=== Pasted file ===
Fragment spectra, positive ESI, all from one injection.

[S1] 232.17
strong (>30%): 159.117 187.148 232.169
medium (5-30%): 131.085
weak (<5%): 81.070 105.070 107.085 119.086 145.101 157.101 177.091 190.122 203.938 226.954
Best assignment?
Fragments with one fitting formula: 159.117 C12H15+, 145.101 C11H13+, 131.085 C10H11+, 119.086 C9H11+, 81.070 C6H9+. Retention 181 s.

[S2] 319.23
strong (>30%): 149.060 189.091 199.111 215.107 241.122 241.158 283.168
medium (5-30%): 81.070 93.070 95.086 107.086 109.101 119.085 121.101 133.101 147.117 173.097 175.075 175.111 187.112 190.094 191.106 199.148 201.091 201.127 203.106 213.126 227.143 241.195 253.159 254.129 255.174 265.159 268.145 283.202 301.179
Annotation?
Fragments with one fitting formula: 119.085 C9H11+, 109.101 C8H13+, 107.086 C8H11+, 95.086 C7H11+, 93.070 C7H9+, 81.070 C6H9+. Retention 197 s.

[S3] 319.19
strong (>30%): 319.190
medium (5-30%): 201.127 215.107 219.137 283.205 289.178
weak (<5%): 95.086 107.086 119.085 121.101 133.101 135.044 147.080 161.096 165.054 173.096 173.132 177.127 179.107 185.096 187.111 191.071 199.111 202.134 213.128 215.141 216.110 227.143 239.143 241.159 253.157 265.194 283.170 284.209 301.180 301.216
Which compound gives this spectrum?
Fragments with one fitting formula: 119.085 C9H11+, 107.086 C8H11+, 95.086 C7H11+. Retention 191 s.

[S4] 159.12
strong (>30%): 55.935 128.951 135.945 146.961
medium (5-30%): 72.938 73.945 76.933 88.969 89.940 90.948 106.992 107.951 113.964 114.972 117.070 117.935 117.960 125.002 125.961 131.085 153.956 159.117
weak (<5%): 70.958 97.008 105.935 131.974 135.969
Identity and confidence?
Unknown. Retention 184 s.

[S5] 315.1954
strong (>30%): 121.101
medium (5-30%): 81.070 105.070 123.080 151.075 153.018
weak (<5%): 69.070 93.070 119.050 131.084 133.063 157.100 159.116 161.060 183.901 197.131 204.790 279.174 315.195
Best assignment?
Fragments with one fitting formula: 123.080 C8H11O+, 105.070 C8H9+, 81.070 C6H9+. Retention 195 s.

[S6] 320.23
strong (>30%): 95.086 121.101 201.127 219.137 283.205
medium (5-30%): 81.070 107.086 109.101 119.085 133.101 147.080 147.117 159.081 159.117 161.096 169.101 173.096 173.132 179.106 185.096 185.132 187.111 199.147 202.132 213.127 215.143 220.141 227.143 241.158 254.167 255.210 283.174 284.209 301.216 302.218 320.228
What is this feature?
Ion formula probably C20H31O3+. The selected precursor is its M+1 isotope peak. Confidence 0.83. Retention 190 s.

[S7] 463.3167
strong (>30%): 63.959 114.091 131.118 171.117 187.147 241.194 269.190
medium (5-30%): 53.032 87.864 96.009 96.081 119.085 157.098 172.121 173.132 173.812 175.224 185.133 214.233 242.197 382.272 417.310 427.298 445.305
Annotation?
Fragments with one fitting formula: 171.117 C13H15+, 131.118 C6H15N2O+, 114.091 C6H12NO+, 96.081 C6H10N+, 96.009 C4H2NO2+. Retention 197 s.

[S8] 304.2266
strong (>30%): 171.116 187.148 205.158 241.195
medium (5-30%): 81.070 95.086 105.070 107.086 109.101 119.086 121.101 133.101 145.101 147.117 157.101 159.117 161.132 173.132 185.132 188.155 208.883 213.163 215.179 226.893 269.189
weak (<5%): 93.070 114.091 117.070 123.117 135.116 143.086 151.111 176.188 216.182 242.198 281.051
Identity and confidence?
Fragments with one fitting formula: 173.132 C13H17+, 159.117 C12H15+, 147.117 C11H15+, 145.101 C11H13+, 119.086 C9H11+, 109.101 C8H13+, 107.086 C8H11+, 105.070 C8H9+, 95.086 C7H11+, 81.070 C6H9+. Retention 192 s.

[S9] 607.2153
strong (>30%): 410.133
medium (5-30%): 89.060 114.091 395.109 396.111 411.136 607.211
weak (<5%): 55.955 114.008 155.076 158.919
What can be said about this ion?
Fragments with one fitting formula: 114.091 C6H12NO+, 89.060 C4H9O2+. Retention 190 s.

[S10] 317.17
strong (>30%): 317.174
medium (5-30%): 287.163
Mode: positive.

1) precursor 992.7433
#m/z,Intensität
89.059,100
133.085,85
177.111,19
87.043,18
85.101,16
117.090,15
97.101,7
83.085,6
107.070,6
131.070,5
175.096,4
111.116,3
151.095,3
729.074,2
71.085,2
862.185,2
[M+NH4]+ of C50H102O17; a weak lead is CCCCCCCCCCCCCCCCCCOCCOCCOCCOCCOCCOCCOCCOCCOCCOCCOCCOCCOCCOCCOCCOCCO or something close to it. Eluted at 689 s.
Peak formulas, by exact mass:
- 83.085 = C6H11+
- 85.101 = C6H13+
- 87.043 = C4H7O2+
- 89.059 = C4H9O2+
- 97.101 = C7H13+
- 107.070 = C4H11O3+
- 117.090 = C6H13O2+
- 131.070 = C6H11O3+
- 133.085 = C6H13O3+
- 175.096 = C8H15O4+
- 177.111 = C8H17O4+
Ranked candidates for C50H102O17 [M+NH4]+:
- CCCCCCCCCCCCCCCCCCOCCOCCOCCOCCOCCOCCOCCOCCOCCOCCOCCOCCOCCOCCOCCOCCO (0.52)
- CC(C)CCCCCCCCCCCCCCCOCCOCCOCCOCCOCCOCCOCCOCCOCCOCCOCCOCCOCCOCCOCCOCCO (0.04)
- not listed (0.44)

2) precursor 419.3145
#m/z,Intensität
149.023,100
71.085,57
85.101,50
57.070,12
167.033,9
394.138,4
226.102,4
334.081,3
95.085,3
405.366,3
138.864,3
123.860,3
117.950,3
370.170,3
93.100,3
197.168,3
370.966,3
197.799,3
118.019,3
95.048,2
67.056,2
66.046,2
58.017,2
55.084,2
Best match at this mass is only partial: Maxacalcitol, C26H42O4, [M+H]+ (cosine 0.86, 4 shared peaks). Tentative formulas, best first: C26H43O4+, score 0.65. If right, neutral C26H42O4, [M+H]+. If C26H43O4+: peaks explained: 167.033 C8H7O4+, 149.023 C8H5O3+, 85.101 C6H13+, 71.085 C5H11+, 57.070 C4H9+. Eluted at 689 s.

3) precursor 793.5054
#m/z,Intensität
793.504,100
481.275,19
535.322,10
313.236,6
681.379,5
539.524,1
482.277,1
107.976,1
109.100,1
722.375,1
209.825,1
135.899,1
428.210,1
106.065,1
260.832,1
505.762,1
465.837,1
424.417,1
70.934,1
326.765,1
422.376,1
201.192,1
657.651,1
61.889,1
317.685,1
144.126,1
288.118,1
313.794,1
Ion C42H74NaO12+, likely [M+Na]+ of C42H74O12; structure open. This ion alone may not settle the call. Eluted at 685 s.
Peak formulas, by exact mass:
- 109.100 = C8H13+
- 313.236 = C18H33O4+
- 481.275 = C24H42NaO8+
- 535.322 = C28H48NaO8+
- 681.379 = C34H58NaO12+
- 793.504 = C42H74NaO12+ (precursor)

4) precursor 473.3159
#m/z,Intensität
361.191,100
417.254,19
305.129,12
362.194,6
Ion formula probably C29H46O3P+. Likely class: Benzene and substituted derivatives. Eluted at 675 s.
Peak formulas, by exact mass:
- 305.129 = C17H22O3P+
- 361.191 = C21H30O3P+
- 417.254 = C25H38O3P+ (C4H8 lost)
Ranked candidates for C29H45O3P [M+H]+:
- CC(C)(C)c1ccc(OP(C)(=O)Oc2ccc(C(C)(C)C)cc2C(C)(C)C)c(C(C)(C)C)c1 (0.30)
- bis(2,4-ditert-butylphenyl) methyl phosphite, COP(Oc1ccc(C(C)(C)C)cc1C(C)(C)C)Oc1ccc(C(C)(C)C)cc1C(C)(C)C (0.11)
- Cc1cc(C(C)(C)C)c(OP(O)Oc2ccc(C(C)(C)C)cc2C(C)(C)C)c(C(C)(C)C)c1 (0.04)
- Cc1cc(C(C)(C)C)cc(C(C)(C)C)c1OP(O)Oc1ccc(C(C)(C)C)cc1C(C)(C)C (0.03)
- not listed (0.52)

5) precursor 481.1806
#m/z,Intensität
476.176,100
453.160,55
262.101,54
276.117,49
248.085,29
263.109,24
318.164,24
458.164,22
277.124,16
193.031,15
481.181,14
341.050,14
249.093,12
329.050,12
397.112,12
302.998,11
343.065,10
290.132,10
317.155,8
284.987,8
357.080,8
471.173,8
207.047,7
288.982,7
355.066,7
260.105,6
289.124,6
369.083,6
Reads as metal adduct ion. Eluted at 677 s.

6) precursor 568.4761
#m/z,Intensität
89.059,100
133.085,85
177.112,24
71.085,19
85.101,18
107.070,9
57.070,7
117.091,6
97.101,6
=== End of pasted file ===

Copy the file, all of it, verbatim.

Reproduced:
Fragment spectra, positive ESI, all from one injection.

[S1] 232.17
strong (>30%): 159.117 187.148 232.169
medium (5-30%): 131.085
weak (<5%): 81.070 105.070 107.085 119.086 145.101 157.101 177.091 190.122 203.938 226.954
Best assignment?
Fragments with one fitting formula: 159.117 C12H15+, 145.101 C11H13+, 131.085 C10H11+, 119.086 C9H11+, 81.070 C6H9+. Retention 181 s.

[S2] 319.23
strong (>30%): 149.060 189.091 199.111 215.107 241.122 241.158 283.168
medium (5-30%): 81.070 93.070 95.086 107.086 109.101 119.085 121.101 133.101 147.117 173.097 175.075 175.111 187.112 190.094 191.106 199.148 201.091 201.127 203.106 213.126 227.143 241.195 253.159 254.129 255.174 265.159 268.145 283.202 301.179
Annotation?
Fragments with one fitting formula: 119.085 C9H11+, 109.101 C8H13+, 107.086 C8H11+, 95.086 C7H11+, 93.070 C7H9+, 81.070 C6H9+. Retention 197 s.

[S3] 319.19
strong (>30%): 319.190
medium (5-30%): 201.127 215.107 219.137 283.205 289.178
weak (<5%): 95.086 107.086 119.085 121.101 133.101 135.044 147.080 161.096 165.054 173.096 173.132 177.127 179.107 185.096 187.111 191.071 199.111 202.134 213.128 215.141 216.110 227.143 239.143 241.159 253.157 265.194 283.170 284.209 301.180 301.216
Which compound gives this spectrum?
Fragments with one fitting formula: 119.085 C9H11+, 107.086 C8H11+, 95.086 C7H11+. Retention 191 s.

[S4] 159.12
strong (>30%): 55.935 128.951 135.945 146.961
medium (5-30%): 72.938 73.945 76.933 88.969 89.940 90.948 106.992 107.951 113.964 114.972 117.070 117.935 117.960 125.002 125.961 131.085 153.956 159.117
weak (<5%): 70.958 97.008 105.935 131.974 135.969
Identity and confidence?
Unknown. Retention 184 s.

[S5] 315.1954
strong (>30%): 121.101
medium (5-30%): 81.070 105.070 123.080 151.075 153.018
weak (<5%): 69.070 93.070 119.050 131.084 133.063 157.100 159.116 161.060 183.901 197.131 204.790 279.174 315.195
Best assignment?
Fragments with one fitting formula: 123.080 C8H11O+, 105.070 C8H9+, 81.070 C6H9+. Retention 195 s.

[S6] 320.23
strong (>30%): 95.086 121.101 201.127 219.137 283.205
medium (5-30%): 81.070 107.086 109.101 119.085 133.101 147.080 147.117 159.081 159.117 161.096 169.101 173.096 173.132 179.106 185.096 185.132 187.111 199.147 202.132 213.127 215.143 220.141 227.143 241.158 254.167 255.210 283.174 284.209 301.216 302.218 320.228
What is this feature?
Ion formula probably C20H31O3+. The selected precursor is its M+1 isotope peak. Confidence 0.83. Retention 190 s.

[S7] 463.3167
strong (>30%): 63.959 114.091 131.118 171.117 187.147 241.194 269.190
medium (5-30%): 53.032 87.864 96.009 96.081 119.085 157.098 172.121 173.132 173.812 175.224 185.133 214.233 242.197 382.272 417.310 427.298 445.305
Annotation?
Fragments with one fitting formula: 171.117 C13H15+, 131.118 C6H15N2O+, 114.091 C6H12NO+, 96.081 C6H10N+, 96.009 C4H2NO2+. Retention 197 s.

[S8] 304.2266
strong (>30%): 171.116 187.148 205.158 241.195
medium (5-30%): 81.070 95.086 105.070 107.086 109.101 119.086 121.101 133.101 145.101 147.117 157.101 159.117 161.132 173.132 185.132 188.155 208.883 213.163 215.179 226.893 269.189
weak (<5%): 93.070 114.091 117.070 123.117 135.116 143.086 151.111 176.188 216.182 242.198 281.051
Identity and confidence?
Fragments with one fitting formula: 173.132 C13H17+, 159.117 C12H15+, 147.117 C11H15+, 145.101 C11H13+, 119.086 C9H11+, 109.101 C8H13+, 107.086 C8H11+, 105.070 C8H9+, 95.086 C7H11+, 81.070 C6H9+. Retention 192 s.

[S9] 607.2153
strong (>30%): 410.133
medium (5-30%): 89.060 114.091 395.109 396.111 411.136 607.211
weak (<5%): 55.955 114.008 155.076 158.919
What can be said about this ion?
Fragments with one fitting formula: 114.091 C6H12NO+, 89.060 C4H9O2+. Retention 190 s.

[S10] 317.17
strong (>30%): 317.174
medium (5-30%): 287.163
Mode: positive.

1) precursor 992.7433
#m/z,Intensität
89.059,100
133.085,85
177.111,19
87.043,18
85.101,16
117.090,15
97.101,7
83.085,6
107.070,6
131.070,5
175.096,4
111.116,3
151.095,3
729.074,2
71.085,2
862.185,2
[M+NH4]+ of C50H102O17; a weak lead is CCCCCCCCCCCCCCCCCCOCCOCCOCCOCCOCCOCCOCCOCCOCCOCCOCCOCCOCCOCCOCCOCCO or something close to it. Eluted at 689 s.
Peak formulas, by exact mass:
- 83.085 = C6H11+
- 85.101 = C6H13+
- 87.043 = C4H7O2+
- 89.059 = C4H9O2+
- 97.101 = C7H13+
- 107.070 = C4H11O3+
- 117.090 = C6H13O2+
- 131.070 = C6H11O3+
- 133.085 = C6H13O3+
- 175.096 = C8H15O4+
- 177.111 = C8H17O4+
Ranked candidates for C50H102O17 [M+NH4]+:
- CCCCCCCCCCCCCCCCCCOCCOCCOCCOCCOCCOCCOCCOCCOCCOCCOCCOCCOCCOCCOCCOCCO (0.52)
- CC(C)CCCCCCCCCCCCCCCOCCOCCOCCOCCOCCOCCOCCOCCOCCOCCOCCOCCOCCOCCOCCOCCO (0.04)
- not listed (0.44)

2) precursor 419.3145
#m/z,Intensität
149.023,100
71.085,57
85.101,50
57.070,12
167.033,9
394.138,4
226.102,4
334.081,3
95.085,3
405.366,3
138.864,3
123.860,3
117.950,3
370.170,3
93.100,3
197.168,3
370.966,3
197.799,3
118.019,3
95.048,2
67.056,2
66.046,2
58.017,2
55.084,2
Best match at this mass is only partial: Maxacalcitol, C26H42O4, [M+H]+ (cosine 0.86, 4 shared peaks). Tentative formulas, best first: C26H43O4+, score 0.65. If right, neutral C26H42O4, [M+H]+. If C26H43O4+: peaks explained: 167.033 C8H7O4+, 149.023 C8H5O3+, 85.101 C6H13+, 71.085 C5H11+, 57.070 C4H9+. Eluted at 689 s.

3) precursor 793.5054
#m/z,Intensität
793.504,100
481.275,19
535.322,10
313.236,6
681.379,5
539.524,1
482.277,1
107.976,1
109.100,1
722.375,1
209.825,1
135.899,1
428.210,1
106.065,1
260.832,1
505.762,1
465.837,1
424.417,1
70.934,1
326.765,1
422.376,1
201.192,1
657.651,1
61.889,1
317.685,1
144.126,1
288.118,1
313.794,1
Ion C42H74NaO12+, likely [M+Na]+ of C42H74O12; structure open. This ion alone may not settle the call. Eluted at 685 s.
Peak formulas, by exact mass:
- 109.100 = C8H13+
- 313.236 = C18H33O4+
- 481.275 = C24H42NaO8+
- 535.322 = C28H48NaO8+
- 681.379 = C34H58NaO12+
- 793.504 = C42H74NaO12+ (precursor)

4) precursor 473.3159
#m/z,Intensität
361.191,100
417.254,19
305.129,12
362.194,6
Ion formula probably C29H46O3P+. Likely class: Benzene and substituted derivatives. Eluted at 675 s.
Peak formulas, by exact mass:
- 305.129 = C17H22O3P+
- 361.191 = C21H30O3P+
- 417.254 = C25H38O3P+ (C4H8 lost)
Ranked candidates for C29H45O3P [M+H]+:
- CC(C)(C)c1ccc(OP(C)(=O)Oc2ccc(C(C)(C)C)cc2C(C)(C)C)c(C(C)(C)C)c1 (0.30)
- bis(2,4-ditert-butylphenyl) methyl phosphite, COP(Oc1ccc(C(C)(C)C)cc1C(C)(C)C)Oc1ccc(C(C)(C)C)cc1C(C)(C)C (0.11)
- Cc1cc(C(C)(C)C)c(OP(O)Oc2ccc(C(C)(C)C)cc2C(C)(C)C)c(C(C)(C)C)c1 (0.04)
- Cc1cc(C(C)(C)C)cc(C(C)(C)C)c1OP(O)Oc1ccc(C(C)(C)C)cc1C(C)(C)C (0.03)
- not listed (0.52)

5) precursor 481.1806
#m/z,Intensität
476.176,100
453.160,55
262.101,54
276.117,49
248.085,29
263.109,24
318.164,24
458.164,22
277.124,16
193.031,15
481.181,14
341.050,14
249.093,12
329.050,12
397.112,12
302.998,11
343.065,10
290.132,10
317.155,8
284.987,8
357.080,8
471.173,8
207.047,7
288.982,7
355.066,7
260.105,6
289.124,6
369.083,6
Reads as metal adduct ion. Eluted at 677 s.

6) precursor 568.4761
#m/z,Intensität
89.059,100
133.085,85
177.112,24
71.085,19
85.101,18
107.070,9
57.070,7
117.091,6
97.101,6